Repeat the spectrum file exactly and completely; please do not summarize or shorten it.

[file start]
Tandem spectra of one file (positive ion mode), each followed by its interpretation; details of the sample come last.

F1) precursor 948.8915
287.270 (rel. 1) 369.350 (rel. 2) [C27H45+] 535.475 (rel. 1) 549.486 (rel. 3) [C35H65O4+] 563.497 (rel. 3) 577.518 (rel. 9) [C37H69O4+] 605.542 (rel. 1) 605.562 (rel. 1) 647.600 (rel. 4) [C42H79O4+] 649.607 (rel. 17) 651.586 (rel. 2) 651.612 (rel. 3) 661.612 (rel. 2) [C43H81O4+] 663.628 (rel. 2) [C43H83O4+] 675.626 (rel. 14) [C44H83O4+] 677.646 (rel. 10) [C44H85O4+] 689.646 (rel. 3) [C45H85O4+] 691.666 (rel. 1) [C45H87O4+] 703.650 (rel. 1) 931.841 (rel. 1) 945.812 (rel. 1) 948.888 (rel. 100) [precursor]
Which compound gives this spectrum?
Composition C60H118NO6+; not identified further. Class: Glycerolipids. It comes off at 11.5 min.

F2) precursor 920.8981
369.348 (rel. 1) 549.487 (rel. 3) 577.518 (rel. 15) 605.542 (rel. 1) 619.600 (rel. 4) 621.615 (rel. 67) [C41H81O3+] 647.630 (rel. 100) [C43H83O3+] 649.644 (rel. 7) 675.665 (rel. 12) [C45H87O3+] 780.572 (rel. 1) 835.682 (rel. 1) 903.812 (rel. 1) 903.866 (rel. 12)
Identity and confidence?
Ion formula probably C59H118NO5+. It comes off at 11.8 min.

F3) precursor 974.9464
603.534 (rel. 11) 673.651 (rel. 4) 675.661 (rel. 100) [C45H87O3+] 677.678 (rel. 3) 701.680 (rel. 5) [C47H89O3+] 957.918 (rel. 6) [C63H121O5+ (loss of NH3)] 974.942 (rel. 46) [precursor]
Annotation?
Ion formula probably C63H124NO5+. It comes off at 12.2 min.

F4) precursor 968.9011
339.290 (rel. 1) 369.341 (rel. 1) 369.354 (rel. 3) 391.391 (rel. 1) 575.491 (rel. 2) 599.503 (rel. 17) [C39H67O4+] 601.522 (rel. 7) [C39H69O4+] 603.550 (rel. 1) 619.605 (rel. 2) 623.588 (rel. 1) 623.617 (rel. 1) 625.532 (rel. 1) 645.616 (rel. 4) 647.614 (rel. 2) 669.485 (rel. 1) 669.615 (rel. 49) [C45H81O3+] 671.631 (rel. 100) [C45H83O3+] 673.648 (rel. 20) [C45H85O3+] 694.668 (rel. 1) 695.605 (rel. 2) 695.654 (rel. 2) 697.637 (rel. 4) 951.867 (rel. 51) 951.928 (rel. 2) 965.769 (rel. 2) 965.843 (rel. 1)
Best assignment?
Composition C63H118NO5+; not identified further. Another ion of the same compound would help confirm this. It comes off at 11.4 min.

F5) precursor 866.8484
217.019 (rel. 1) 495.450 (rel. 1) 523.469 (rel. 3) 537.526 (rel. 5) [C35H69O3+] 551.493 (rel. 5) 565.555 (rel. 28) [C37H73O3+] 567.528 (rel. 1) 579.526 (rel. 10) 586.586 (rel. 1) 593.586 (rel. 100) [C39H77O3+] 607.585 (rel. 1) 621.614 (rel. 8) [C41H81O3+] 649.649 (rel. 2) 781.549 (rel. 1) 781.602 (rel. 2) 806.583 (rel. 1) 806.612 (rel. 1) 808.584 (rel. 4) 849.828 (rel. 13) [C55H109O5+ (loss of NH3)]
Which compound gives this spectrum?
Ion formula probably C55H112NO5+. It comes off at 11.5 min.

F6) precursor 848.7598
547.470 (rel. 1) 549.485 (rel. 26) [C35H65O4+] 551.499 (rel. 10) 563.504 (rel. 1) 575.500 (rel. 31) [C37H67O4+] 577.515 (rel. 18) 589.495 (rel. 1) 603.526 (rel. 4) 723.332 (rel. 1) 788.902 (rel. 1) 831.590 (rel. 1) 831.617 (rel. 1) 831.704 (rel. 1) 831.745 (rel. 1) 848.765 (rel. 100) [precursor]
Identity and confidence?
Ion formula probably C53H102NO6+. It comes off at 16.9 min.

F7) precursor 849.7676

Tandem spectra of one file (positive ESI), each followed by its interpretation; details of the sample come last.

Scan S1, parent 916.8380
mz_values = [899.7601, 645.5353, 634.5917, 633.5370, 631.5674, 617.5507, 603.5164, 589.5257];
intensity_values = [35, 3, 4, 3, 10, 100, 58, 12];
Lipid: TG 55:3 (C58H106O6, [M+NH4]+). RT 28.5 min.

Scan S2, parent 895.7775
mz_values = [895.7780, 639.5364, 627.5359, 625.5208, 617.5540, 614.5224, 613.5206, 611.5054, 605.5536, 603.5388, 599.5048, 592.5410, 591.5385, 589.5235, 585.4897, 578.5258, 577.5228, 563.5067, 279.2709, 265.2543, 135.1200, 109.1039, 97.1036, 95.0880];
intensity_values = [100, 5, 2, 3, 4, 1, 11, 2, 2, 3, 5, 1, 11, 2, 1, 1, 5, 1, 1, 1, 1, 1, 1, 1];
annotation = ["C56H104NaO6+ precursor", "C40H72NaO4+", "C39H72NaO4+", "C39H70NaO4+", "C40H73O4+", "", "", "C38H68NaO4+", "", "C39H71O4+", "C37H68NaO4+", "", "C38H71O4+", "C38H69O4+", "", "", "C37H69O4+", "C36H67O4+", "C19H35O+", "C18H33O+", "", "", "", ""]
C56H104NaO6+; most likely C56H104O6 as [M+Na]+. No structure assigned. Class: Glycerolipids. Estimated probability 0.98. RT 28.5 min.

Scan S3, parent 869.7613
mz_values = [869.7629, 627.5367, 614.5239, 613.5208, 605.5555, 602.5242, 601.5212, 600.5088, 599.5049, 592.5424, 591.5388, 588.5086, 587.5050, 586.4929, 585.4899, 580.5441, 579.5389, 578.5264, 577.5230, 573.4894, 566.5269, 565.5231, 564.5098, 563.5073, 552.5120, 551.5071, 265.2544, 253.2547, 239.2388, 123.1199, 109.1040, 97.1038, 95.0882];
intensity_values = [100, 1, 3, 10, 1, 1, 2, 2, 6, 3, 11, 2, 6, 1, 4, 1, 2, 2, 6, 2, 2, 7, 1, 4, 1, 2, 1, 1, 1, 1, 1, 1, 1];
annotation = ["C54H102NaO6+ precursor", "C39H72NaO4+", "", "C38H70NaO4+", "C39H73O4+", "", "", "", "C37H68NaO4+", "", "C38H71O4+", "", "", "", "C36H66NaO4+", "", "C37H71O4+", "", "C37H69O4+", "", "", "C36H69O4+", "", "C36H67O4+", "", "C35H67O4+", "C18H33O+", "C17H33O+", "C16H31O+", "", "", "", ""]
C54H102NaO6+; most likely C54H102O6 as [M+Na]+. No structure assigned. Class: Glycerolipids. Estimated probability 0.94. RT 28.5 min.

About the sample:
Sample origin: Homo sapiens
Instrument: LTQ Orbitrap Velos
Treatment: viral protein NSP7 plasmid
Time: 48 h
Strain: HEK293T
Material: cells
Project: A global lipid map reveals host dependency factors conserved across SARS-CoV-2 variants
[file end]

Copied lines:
Tandem spectra of one file (positive ion mode), each followed by its interpretation; details of the sample come last.

F1) precursor 948.8915
287.270 (rel. 1) 369.350 (rel. 2) [C27H45+] 535.475 (rel. 1) 549.486 (rel. 3) [C35H65O4+] 563.497 (rel. 3) 577.518 (rel. 9) [C37H69O4+] 605.542 (rel. 1) 605.562 (rel. 1) 647.600 (rel. 4) [C42H79O4+] 649.607 (rel. 17) 651.586 (rel. 2) 651.612 (rel. 3) 661.612 (rel. 2) [C43H81O4+] 663.628 (rel. 2) [C43H83O4+] 675.626 (rel. 14) [C44H83O4+] 677.646 (rel. 10) [C44H85O4+] 689.646 (rel. 3) [C45H85O4+] 691.666 (rel. 1) [C45H87O4+] 703.650 (rel. 1) 931.841 (rel. 1) 945.812 (rel. 1) 948.888 (rel. 100) [precursor]
Which compound gives this spectrum?
Composition C60H118NO6+; not identified further. Class: Glycerolipids. It comes off at 11.5 min.

F2) precursor 920.8981
369.348 (rel. 1) 549.487 (rel. 3) 577.518 (rel. 15) 605.542 (rel. 1) 619.600 (rel. 4) 621.615 (rel. 67) [C41H81O3+] 647.630 (rel. 100) [C43H83O3+] 649.644 (rel. 7) 675.665 (rel. 12) [C45H87O3+] 780.572 (rel. 1) 835.682 (rel. 1) 903.812 (rel. 1) 903.866 (rel. 12)
Identity and confidence?
Ion formula probably C59H118NO5+. It comes off at 11.8 min.

F3) precursor 974.9464
603.534 (rel. 11) 673.651 (rel. 4) 675.661 (rel. 100) [C45H87O3+] 677.678 (rel. 3) 701.680 (rel. 5) [C47H89O3+] 957.918 (rel. 6) [C63H121O5+ (loss of NH3)] 974.942 (rel. 46) [precursor]
Annotation?
Ion formula probably C63H124NO5+. It comes off at 12.2 min.

F4) precursor 968.9011
339.290 (rel. 1) 369.341 (rel. 1) 369.354 (rel. 3) 391.391 (rel. 1) 575.491 (rel. 2) 599.503 (rel. 17) [C39H67O4+] 601.522 (rel. 7) [C39H69O4+] 603.550 (rel. 1) 619.605 (rel. 2) 623.588 (rel. 1) 623.617 (rel. 1) 625.532 (rel. 1) 645.616 (rel. 4) 647.614 (rel. 2) 669.485 (rel. 1) 669.615 (rel. 49) [C45H81O3+] 671.631 (rel. 100) [C45H83O3+] 673.648 (rel. 20) [C45H85O3+] 694.668 (rel. 1) 695.605 (rel. 2) 695.654 (rel. 2) 697.637 (rel. 4) 951.867 (rel. 51) 951.928 (rel. 2) 965.769 (rel. 2) 965.843 (rel. 1)
Best assignment?
Composition C63H118NO5+; not identified further. Another ion of the same compound would help confirm this. It comes off at 11.4 min.

F5) precursor 866.8484
217.019 (rel. 1) 495.450 (rel. 1) 523.469 (rel. 3) 537.526 (rel. 5) [C35H69O3+] 551.493 (rel. 5) 565.555 (rel. 28) [C37H73O3+] 567.528 (rel. 1) 579.526 (rel. 10) 586.586 (rel. 1) 593.586 (rel. 100) [C39H77O3+] 607.585 (rel. 1) 621.614 (rel. 8) [C41H81O3+] 649.649 (rel. 2) 781.549 (rel. 1) 781.602 (rel. 2) 806.583 (rel. 1) 806.612 (rel. 1) 808.584 (rel. 4) 849.828 (rel. 13) [C55H109O5+ (loss of NH3)]
Which compound gives this spectrum?
Ion formula probably C55H112NO5+. It comes off at 11.5 min.

F6) precursor 848.7598
547.470 (rel. 1) 549.485 (rel. 26) [C35H65O4+] 551.499 (rel. 10) 563.504 (rel. 1) 575.500 (rel. 31) [C37H67O4+] 577.515 (rel. 18) 589.495 (rel. 1) 603.526 (rel. 4) 723.332 (rel. 1) 788.902 (rel. 1) 831.590 (rel. 1) 831.617 (rel. 1) 831.704 (rel. 1) 831.745 (rel. 1) 848.765 (rel. 100) [precursor]
Identity and confidence?
Ion formula probably C53H102NO6+. It comes off at 16.9 min.

F7) precursor 849.7676

Tandem spectra of one file (positive ESI), each followed by its interpretation; details of the sample come last.

Scan S1, parent 916.8380
mz_values = [899.7601, 645.5353, 634.5917, 633.5370, 631.5674, 617.5507, 603.5164, 589.5257];
intensity_values = [35, 3, 4, 3, 10, 100, 58, 12];
Lipid: TG 55:3 (C58H106O6, [M+NH4]+). RT 28.5 min.

Scan S2, parent 895.7775
mz_values = [895.7780, 639.5364, 627.5359, 625.5208, 617.5540, 614.5224, 613.5206, 611.5054, 605.5536, 603.5388, 599.5048, 592.5410, 591.5385, 589.5235, 585.4897, 578.5258, 577.5228, 563.5067, 279.2709, 265.2543, 135.1200, 109.1039, 97.1036, 95.0880];
intensity_values = [100, 5, 2, 3, 4, 1, 11, 2, 2, 3, 5, 1, 11, 2, 1, 1, 5, 1, 1, 1, 1, 1, 1, 1];
annotation = ["C56H104NaO6+ precursor", "C40H72NaO4+", "C39H72NaO4+", "C39H70NaO4+", "C40H73O4+", "", "", "C38H68NaO4+", "", "C39H71O4+", "C37H68NaO4+", "", "C38H71O4+", "C38H69O4+", "", "", "C37H69O4+", "C36H67O4+", "C19H35O+", "C18H33O+", "", "", "", ""]
C56H104NaO6+; most likely C56H104O6 as [M+Na]+. No structure assigned. Class: Glycerolipids. Estimated probability 0.98. RT 28.5 min.

Scan S3, parent 869.7613
mz_values = [869.7629, 627.5367, 614.5239, 613.5208, 605.5555, 602.5242, 601.5212, 600.5088, 599.5049, 592.5424, 591.5388, 588.5086, 587.5050, 586.4929, 585.4899, 580.5441, 579.5389, 578.5264, 577.5230, 573.4894, 566.5269, 565.5231, 564.5098, 563.5073, 552.5120, 551.5071, 265.2544, 253.2547, 239.2388, 123.1199, 109.1040, 97.1038, 95.0882];
intensity_values = [100, 1, 3, 10, 1, 1, 2, 2, 6, 3, 11, 2, 6, 1, 4, 1, 2, 2, 6, 2, 2, 7, 1, 4, 1, 2, 1, 1, 1, 1, 1, 1, 1];
annotation = ["C54H102NaO6+ precursor", "C39H72NaO4+", "", "C38H70NaO4+", "C39H73O4+", "", "", "", "C37H68NaO4+", "", "C38H71O4+", "", "", "", "C36H66NaO4+", "", "C37H71O4+", "", "C37H69O4+", "", "", "C36H69O4+", "", "C36H67O4+", "", "C35H67O4+", "C18H33O+", "C17H33O+", "C16H31O+", "", "", "", ""]
C54H102NaO6+; most likely C54H102O6 as [M+Na]+. No structure assigned. Class: Glycerolipids. Estimated probability 0.94. RT 28.5 min.

About the sample:
Sample origin: Homo sapiens
Instrument: LTQ Orbitrap Velos
Treatment: viral protein NSP7 plasmid
Time: 48 h
Strain: HEK293T
Material: cells
Project: A global lipid map reveals host dependency factors conserved across SARS-CoV-2 variants